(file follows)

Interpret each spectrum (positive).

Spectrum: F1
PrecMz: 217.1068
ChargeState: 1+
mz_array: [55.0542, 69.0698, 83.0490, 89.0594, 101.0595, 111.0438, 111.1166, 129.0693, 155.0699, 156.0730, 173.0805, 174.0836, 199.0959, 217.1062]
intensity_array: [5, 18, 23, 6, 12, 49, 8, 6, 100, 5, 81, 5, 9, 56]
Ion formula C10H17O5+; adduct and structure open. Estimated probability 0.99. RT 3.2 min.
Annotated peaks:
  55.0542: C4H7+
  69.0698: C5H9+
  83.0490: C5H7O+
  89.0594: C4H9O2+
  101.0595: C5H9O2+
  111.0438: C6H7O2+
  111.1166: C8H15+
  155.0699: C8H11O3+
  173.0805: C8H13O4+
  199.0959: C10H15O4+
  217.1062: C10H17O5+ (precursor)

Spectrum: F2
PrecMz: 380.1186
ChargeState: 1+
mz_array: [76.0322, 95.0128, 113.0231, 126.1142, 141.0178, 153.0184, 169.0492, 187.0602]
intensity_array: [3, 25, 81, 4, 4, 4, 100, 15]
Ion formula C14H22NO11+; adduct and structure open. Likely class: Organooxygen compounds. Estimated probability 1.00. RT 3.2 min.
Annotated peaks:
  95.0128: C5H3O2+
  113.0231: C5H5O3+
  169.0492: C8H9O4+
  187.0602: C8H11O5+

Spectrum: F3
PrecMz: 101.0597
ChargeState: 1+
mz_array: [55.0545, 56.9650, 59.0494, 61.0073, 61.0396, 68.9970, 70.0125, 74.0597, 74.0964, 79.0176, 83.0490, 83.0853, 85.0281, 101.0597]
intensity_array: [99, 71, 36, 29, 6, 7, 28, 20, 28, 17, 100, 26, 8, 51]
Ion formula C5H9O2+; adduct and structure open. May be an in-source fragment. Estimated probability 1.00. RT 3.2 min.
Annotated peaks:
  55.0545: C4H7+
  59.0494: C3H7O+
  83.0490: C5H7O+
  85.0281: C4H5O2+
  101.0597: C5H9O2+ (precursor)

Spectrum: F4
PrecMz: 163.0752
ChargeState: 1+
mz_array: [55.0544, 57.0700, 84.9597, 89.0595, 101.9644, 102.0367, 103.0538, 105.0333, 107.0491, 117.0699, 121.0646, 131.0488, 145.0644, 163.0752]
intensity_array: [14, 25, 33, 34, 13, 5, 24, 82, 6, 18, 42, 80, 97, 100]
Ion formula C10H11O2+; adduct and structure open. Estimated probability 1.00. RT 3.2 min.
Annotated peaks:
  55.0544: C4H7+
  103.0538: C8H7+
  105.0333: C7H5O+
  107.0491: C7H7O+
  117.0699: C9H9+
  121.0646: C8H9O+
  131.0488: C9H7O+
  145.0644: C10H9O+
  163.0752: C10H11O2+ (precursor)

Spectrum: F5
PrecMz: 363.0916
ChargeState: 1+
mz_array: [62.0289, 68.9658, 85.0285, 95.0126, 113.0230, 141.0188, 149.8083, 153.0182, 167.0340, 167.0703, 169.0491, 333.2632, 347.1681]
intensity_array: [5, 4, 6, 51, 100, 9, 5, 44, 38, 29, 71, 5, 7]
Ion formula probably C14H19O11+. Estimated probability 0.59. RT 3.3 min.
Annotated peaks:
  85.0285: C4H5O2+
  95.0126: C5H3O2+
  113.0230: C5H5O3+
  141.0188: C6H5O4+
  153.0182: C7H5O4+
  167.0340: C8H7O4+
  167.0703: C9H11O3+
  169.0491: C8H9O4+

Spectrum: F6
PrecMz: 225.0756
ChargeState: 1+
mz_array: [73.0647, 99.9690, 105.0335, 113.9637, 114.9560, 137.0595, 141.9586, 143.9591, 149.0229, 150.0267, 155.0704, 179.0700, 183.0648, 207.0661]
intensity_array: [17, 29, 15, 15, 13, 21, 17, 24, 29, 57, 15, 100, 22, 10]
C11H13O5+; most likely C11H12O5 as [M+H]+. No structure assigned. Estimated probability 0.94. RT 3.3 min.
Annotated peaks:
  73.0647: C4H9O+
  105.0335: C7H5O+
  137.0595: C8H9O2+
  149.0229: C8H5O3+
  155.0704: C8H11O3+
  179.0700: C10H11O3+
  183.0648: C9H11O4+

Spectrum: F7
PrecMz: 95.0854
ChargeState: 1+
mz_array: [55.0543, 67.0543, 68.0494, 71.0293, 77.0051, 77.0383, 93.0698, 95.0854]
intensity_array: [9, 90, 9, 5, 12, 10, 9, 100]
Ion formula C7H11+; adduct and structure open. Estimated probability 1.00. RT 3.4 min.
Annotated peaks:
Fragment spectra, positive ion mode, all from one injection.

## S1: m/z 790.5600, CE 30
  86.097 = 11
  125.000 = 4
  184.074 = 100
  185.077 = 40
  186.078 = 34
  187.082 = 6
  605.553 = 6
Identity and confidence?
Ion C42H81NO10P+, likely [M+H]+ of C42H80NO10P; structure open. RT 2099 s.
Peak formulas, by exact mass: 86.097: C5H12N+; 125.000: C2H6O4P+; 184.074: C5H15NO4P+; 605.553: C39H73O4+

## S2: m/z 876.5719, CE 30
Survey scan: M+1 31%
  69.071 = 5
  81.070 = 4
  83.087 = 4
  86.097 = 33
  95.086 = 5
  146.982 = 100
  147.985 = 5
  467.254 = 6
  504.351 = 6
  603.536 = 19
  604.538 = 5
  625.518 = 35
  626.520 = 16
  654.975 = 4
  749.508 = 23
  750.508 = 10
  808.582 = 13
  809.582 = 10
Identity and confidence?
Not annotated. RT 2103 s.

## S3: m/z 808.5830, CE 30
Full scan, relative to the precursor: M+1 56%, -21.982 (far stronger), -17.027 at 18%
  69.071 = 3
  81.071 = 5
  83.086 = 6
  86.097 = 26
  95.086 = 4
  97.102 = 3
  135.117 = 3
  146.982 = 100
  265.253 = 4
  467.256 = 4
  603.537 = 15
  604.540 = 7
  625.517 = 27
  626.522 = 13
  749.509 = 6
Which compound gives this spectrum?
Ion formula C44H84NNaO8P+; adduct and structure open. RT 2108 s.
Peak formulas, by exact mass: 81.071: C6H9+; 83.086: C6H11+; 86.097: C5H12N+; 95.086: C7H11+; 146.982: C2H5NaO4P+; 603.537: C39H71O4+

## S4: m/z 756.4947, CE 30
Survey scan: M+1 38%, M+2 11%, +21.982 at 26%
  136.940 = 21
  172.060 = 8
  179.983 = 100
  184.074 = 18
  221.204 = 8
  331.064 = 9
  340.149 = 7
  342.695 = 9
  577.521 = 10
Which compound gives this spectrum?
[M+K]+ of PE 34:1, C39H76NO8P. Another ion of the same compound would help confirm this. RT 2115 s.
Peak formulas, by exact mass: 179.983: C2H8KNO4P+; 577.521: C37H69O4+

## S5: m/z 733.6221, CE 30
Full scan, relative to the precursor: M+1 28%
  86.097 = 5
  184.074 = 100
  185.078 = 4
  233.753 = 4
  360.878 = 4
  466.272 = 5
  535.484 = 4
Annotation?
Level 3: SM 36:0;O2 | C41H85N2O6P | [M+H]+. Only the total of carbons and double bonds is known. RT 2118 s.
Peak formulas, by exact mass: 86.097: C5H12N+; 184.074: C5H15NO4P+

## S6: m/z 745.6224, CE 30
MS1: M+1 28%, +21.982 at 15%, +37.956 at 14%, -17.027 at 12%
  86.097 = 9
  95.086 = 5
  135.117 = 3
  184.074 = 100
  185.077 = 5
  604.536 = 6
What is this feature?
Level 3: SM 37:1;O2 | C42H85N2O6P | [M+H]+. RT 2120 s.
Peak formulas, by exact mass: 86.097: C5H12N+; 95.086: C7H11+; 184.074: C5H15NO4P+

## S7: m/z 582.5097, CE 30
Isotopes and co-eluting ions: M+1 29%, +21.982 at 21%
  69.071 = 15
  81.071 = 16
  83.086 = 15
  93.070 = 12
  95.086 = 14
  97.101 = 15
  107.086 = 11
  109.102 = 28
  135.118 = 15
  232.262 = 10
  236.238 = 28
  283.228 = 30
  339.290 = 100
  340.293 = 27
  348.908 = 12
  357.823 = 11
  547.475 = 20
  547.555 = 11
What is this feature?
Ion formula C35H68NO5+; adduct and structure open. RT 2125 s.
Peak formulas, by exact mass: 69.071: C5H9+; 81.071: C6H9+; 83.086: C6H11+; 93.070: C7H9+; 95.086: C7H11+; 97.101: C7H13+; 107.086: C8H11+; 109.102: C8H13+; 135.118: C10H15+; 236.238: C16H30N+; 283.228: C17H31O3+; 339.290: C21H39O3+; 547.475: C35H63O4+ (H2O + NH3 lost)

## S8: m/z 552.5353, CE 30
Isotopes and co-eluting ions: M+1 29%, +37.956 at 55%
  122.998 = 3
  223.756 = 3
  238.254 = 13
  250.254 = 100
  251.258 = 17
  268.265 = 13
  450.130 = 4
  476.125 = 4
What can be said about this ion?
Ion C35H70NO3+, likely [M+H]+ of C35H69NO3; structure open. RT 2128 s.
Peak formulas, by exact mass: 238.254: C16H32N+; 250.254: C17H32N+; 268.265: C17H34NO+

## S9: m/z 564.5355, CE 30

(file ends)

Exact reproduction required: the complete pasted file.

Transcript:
Interpret each spectrum (positive).

Spectrum: F1
PrecMz: 217.1068
ChargeState: 1+
mz_array: [55.0542, 69.0698, 83.0490, 89.0594, 101.0595, 111.0438, 111.1166, 129.0693, 155.0699, 156.0730, 173.0805, 174.0836, 199.0959, 217.1062]
intensity_array: [5, 18, 23, 6, 12, 49, 8, 6, 100, 5, 81, 5, 9, 56]
Ion formula C10H17O5+; adduct and structure open. Estimated probability 0.99. RT 3.2 min.
Annotated peaks:
  55.0542: C4H7+
  69.0698: C5H9+
  83.0490: C5H7O+
  89.0594: C4H9O2+
  101.0595: C5H9O2+
  111.0438: C6H7O2+
  111.1166: C8H15+
  155.0699: C8H11O3+
  173.0805: C8H13O4+
  199.0959: C10H15O4+
  217.1062: C10H17O5+ (precursor)

Spectrum: F2
PrecMz: 380.1186
ChargeState: 1+
mz_array: [76.0322, 95.0128, 113.0231, 126.1142, 141.0178, 153.0184, 169.0492, 187.0602]
intensity_array: [3, 25, 81, 4, 4, 4, 100, 15]
Ion formula C14H22NO11+; adduct and structure open. Likely class: Organooxygen compounds. Estimated probability 1.00. RT 3.2 min.
Annotated peaks:
  95.0128: C5H3O2+
  113.0231: C5H5O3+
  169.0492: C8H9O4+
  187.0602: C8H11O5+

Spectrum: F3
PrecMz: 101.0597
ChargeState: 1+
mz_array: [55.0545, 56.9650, 59.0494, 61.0073, 61.0396, 68.9970, 70.0125, 74.0597, 74.0964, 79.0176, 83.0490, 83.0853, 85.0281, 101.0597]
intensity_array: [99, 71, 36, 29, 6, 7, 28, 20, 28, 17, 100, 26, 8, 51]
Ion formula C5H9O2+; adduct and structure open. May be an in-source fragment. Estimated probability 1.00. RT 3.2 min.
Annotated peaks:
  55.0545: C4H7+
  59.0494: C3H7O+
  83.0490: C5H7O+
  85.0281: C4H5O2+
  101.0597: C5H9O2+ (precursor)

Spectrum: F4
PrecMz: 163.0752
ChargeState: 1+
mz_array: [55.0544, 57.0700, 84.9597, 89.0595, 101.9644, 102.0367, 103.0538, 105.0333, 107.0491, 117.0699, 121.0646, 131.0488, 145.0644, 163.0752]
intensity_array: [14, 25, 33, 34, 13, 5, 24, 82, 6, 18, 42, 80, 97, 100]
Ion formula C10H11O2+; adduct and structure open. Estimated probability 1.00. RT 3.2 min.
Annotated peaks:
  55.0544: C4H7+
  103.0538: C8H7+
  105.0333: C7H5O+
  107.0491: C7H7O+
  117.0699: C9H9+
  121.0646: C8H9O+
  131.0488: C9H7O+
  145.0644: C10H9O+
  163.0752: C10H11O2+ (precursor)

Spectrum: F5
PrecMz: 363.0916
ChargeState: 1+
mz_array: [62.0289, 68.9658, 85.0285, 95.0126, 113.0230, 141.0188, 149.8083, 153.0182, 167.0340, 167.0703, 169.0491, 333.2632, 347.1681]
intensity_array: [5, 4, 6, 51, 100, 9, 5, 44, 38, 29, 71, 5, 7]
Ion formula probably C14H19O11+. Estimated probability 0.59. RT 3.3 min.
Annotated peaks:
  85.0285: C4H5O2+
  95.0126: C5H3O2+
  113.0230: C5H5O3+
  141.0188: C6H5O4+
  153.0182: C7H5O4+
  167.0340: C8H7O4+
  167.0703: C9H11O3+
  169.0491: C8H9O4+

Spectrum: F6
PrecMz: 225.0756
ChargeState: 1+
mz_array: [73.0647, 99.9690, 105.0335, 113.9637, 114.9560, 137.0595, 141.9586, 143.9591, 149.0229, 150.0267, 155.0704, 179.0700, 183.0648, 207.0661]
intensity_array: [17, 29, 15, 15, 13, 21, 17, 24, 29, 57, 15, 100, 22, 10]
C11H13O5+; most likely C11H12O5 as [M+H]+. No structure assigned. Estimated probability 0.94. RT 3.3 min.
Annotated peaks:
  73.0647: C4H9O+
  105.0335: C7H5O+
  137.0595: C8H9O2+
  149.0229: C8H5O3+
  155.0704: C8H11O3+
  179.0700: C10H11O3+
  183.0648: C9H11O4+

Spectrum: F7
PrecMz: 95.0854
ChargeState: 1+
mz_array: [55.0543, 67.0543, 68.0494, 71.0293, 77.0051, 77.0383, 93.0698, 95.0854]
intensity_array: [9, 90, 9, 5, 12, 10, 9, 100]
Ion formula C7H11+; adduct and structure open. Estimated probability 1.00. RT 3.4 min.
Annotated peaks:
Fragment spectra, positive ion mode, all from one injection.

## S1: m/z 790.5600, CE 30
  86.097 = 11
  125.000 = 4
  184.074 = 100
  185.077 = 40
  186.078 = 34
  187.082 = 6
  605.553 = 6
Identity and confidence?
Ion C42H81NO10P+, likely [M+H]+ of C42H80NO10P; structure open. RT 2099 s.
Peak formulas, by exact mass: 86.097: C5H12N+; 125.000: C2H6O4P+; 184.074: C5H15NO4P+; 605.553: C39H73O4+

## S2: m/z 876.5719, CE 30
Survey scan: M+1 31%
  69.071 = 5
  81.070 = 4
  83.087 = 4
  86.097 = 33
  95.086 = 5
  146.982 = 100
  147.985 = 5
  467.254 = 6
  504.351 = 6
  603.536 = 19
  604.538 = 5
  625.518 = 35
  626.520 = 16
  654.975 = 4
  749.508 = 23
  750.508 = 10
  808.582 = 13
  809.582 = 10
Identity and confidence?
Not annotated. RT 2103 s.

## S3: m/z 808.5830, CE 30
Full scan, relative to the precursor: M+1 56%, -21.982 (far stronger), -17.027 at 18%
  69.071 = 3
  81.071 = 5
  83.086 = 6
  86.097 = 26
  95.086 = 4
  97.102 = 3
  135.117 = 3
  146.982 = 100
  265.253 = 4
  467.256 = 4
  603.537 = 15
  604.540 = 7
  625.517 = 27
  626.522 = 13
  749.509 = 6
Which compound gives this spectrum?
Ion formula C44H84NNaO8P+; adduct and structure open. RT 2108 s.
Peak formulas, by exact mass: 81.071: C6H9+; 83.086: C6H11+; 86.097: C5H12N+; 95.086: C7H11+; 146.982: C2H5NaO4P+; 603.537: C39H71O4+

## S4: m/z 756.4947, CE 30
Survey scan: M+1 38%, M+2 11%, +21.982 at 26%
  136.940 = 21
  172.060 = 8
  179.983 = 100
  184.074 = 18
  221.204 = 8
  331.064 = 9
  340.149 = 7
  342.695 = 9
  577.521 = 10
Which compound gives this spectrum?
[M+K]+ of PE 34:1, C39H76NO8P. Another ion of the same compound would help confirm this. RT 2115 s.
Peak formulas, by exact mass: 179.983: C2H8KNO4P+; 577.521: C37H69O4+

## S5: m/z 733.6221, CE 30
Full scan, relative to the precursor: M+1 28%
  86.097 = 5
  184.074 = 100
  185.078 = 4
  233.753 = 4
  360.878 = 4
  466.272 = 5
  535.484 = 4
Annotation?
Level 3: SM 36:0;O2 | C41H85N2O6P | [M+H]+. Only the total of carbons and double bonds is known. RT 2118 s.
Peak formulas, by exact mass: 86.097: C5H12N+; 184.074: C5H15NO4P+

## S6: m/z 745.6224, CE 30
MS1: M+1 28%, +21.982 at 15%, +37.956 at 14%, -17.027 at 12%
  86.097 = 9
  95.086 = 5
  135.117 = 3
  184.074 = 100
  185.077 = 5
  604.536 = 6
What is this feature?
Level 3: SM 37:1;O2 | C42H85N2O6P | [M+H]+. RT 2120 s.
Peak formulas, by exact mass: 86.097: C5H12N+; 95.086: C7H11+; 184.074: C5H15NO4P+

## S7: m/z 582.5097, CE 30
Isotopes and co-eluting ions: M+1 29%, +21.982 at 21%
  69.071 = 15
  81.071 = 16
  83.086 = 15
  93.070 = 12
  95.086 = 14
  97.101 = 15
  107.086 = 11
  109.102 = 28
  135.118 = 15
  232.262 = 10
  236.238 = 28
  283.228 = 30
  339.290 = 100
  340.293 = 27
  348.908 = 12
  357.823 = 11
  547.475 = 20
  547.555 = 11
What is this feature?
Ion formula C35H68NO5+; adduct and structure open. RT 2125 s.
Peak formulas, by exact mass: 69.071: C5H9+; 81.071: C6H9+; 83.086: C6H11+; 93.070: C7H9+; 95.086: C7H11+; 97.101: C7H13+; 107.086: C8H11+; 109.102: C8H13+; 135.118: C10H15+; 236.238: C16H30N+; 283.228: C17H31O3+; 339.290: C21H39O3+; 547.475: C35H63O4+ (H2O + NH3 lost)

## S8: m/z 552.5353, CE 30
Isotopes and co-eluting ions: M+1 29%, +37.956 at 55%
  122.998 = 3
  223.756 = 3
  238.254 = 13
  250.254 = 100
  251.258 = 17
  268.265 = 13
  450.130 = 4
  476.125 = 4
What can be said about this ion?
Ion C35H70NO3+, likely [M+H]+ of C35H69NO3; structure open. RT 2128 s.
Peak formulas, by exact mass: 238.254: C16H32N+; 250.254: C17H32N+; 268.265: C17H34NO+

## S9: m/z 564.5355, CE 30